A £9m upgrade of Liverpool’s Lime Street was entering its final phases but now the main contractor has collapsed into administration. Tony McDonough reports
A £9m upgrade of Liverpool’s Lime Street could be delayed by months after the scheme’s main contractor collapsed into administration.
Liverpool City Council said it was seeking clarification after it was confirmed NMCN had collapsed after unsuccessfully trying to finalise a £24m recapitalisation of the business. It has filed notice that it will appoint Grant Thornton as administrator.
In a statement, the company said: “NMCN today announces that the board of the company, having taken advice, has concluded that the company is no longer able to continue trading as a going concern.”
Work on the Lime Street scheme, part of the city council’s £47m Liverpool City Centre Connectivity programme, began last October. The street, home to St George’s Hall and the Empire Theatre, will be reduced to a single carriageway in each direction. There will be improved access or pedestrians, cyclists and bus passengers.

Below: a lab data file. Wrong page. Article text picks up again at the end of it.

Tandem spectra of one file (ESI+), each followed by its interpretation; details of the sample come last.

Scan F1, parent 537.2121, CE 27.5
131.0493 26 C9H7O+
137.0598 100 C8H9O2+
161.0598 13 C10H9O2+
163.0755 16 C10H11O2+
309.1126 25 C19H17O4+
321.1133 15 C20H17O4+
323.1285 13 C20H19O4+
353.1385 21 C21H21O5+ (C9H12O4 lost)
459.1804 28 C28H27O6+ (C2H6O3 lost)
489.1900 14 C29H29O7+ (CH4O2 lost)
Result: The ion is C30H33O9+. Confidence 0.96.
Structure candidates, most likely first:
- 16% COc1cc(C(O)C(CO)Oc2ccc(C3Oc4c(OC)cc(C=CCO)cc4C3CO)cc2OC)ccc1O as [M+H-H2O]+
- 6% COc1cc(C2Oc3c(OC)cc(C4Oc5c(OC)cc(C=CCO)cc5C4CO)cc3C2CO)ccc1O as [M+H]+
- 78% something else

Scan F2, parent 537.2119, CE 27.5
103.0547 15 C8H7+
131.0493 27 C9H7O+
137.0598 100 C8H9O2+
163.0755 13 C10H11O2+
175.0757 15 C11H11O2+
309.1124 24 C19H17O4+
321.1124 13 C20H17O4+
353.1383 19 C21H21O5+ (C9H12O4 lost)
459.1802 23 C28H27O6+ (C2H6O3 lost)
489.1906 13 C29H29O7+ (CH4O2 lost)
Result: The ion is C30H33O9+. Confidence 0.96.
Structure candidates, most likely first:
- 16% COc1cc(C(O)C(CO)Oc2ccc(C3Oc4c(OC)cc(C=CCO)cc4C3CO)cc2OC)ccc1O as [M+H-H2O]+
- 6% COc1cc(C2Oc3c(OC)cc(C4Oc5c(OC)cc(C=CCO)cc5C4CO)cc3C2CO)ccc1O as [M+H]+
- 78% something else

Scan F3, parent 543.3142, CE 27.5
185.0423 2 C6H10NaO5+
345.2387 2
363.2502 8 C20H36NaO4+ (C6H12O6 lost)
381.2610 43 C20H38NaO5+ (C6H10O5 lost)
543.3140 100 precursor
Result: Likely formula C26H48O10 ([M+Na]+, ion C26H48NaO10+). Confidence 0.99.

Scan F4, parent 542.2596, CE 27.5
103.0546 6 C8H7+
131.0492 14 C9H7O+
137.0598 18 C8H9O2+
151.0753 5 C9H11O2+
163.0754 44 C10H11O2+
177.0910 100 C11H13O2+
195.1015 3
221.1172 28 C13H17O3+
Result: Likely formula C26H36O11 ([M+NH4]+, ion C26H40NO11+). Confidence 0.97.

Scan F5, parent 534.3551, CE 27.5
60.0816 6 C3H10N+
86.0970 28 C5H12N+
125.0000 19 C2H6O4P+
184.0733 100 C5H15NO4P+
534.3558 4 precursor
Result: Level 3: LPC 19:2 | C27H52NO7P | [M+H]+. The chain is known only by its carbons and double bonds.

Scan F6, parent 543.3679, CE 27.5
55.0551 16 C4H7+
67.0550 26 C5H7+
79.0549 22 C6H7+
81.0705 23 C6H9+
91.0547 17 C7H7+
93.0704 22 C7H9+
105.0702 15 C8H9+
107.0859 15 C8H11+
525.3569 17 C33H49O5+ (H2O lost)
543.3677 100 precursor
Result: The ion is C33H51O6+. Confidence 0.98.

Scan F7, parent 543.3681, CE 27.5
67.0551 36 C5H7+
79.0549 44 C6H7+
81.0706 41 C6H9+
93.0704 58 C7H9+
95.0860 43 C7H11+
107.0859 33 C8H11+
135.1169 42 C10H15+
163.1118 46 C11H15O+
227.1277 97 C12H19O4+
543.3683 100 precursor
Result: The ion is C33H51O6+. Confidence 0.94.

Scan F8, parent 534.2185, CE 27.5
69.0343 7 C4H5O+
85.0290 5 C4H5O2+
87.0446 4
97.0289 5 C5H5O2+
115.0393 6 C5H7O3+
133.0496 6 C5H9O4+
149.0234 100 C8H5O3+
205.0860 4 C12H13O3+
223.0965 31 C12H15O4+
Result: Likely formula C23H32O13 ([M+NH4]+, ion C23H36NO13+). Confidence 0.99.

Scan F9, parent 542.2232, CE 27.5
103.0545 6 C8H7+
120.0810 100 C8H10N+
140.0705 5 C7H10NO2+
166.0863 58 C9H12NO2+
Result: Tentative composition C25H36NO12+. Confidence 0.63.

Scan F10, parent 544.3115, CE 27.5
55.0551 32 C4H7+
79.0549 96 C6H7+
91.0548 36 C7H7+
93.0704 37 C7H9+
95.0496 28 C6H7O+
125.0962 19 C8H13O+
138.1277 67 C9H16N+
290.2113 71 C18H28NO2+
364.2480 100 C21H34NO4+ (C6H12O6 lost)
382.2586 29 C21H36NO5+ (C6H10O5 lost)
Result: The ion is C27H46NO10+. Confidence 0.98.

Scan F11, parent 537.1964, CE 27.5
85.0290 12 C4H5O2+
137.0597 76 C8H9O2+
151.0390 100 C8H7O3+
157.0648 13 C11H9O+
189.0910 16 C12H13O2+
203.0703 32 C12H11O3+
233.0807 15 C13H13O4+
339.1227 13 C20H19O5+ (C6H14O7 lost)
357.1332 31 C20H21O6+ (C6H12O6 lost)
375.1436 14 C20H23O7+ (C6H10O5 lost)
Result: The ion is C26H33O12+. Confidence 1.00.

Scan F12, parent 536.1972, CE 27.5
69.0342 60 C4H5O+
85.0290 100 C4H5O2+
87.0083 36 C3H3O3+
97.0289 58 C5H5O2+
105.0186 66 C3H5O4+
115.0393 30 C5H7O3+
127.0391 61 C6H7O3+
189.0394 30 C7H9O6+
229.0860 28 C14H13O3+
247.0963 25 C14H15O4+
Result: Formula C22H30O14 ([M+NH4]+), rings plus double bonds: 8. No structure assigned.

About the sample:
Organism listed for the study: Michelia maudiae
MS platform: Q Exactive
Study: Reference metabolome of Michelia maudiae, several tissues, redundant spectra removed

It will also see changes to the way bus services work in the city centre, with all but a limited number of routes now terminating at either Queens Square or Liverpool ONE bus station. These changes will then allow the city’s new Bus Hub to become fully operational.
In a statement on Monday afternoon, the city council said: “We’ve been made aware that the contractor for Lime Street may have entered into administration. Officers have been tasked with securing Lime St and making it safe, while we await formal confirmation. We are seeking clarification to inform our next steps.”
The Lime Street designs also include the installation of a water feature at the southern end of the plateau. It will also see a widened, boulevard style pavement running the entire length up to the Adelphi Hotel, which sits within the newly branded Upper Central gateway leading to the city’s Knowledge Quarter.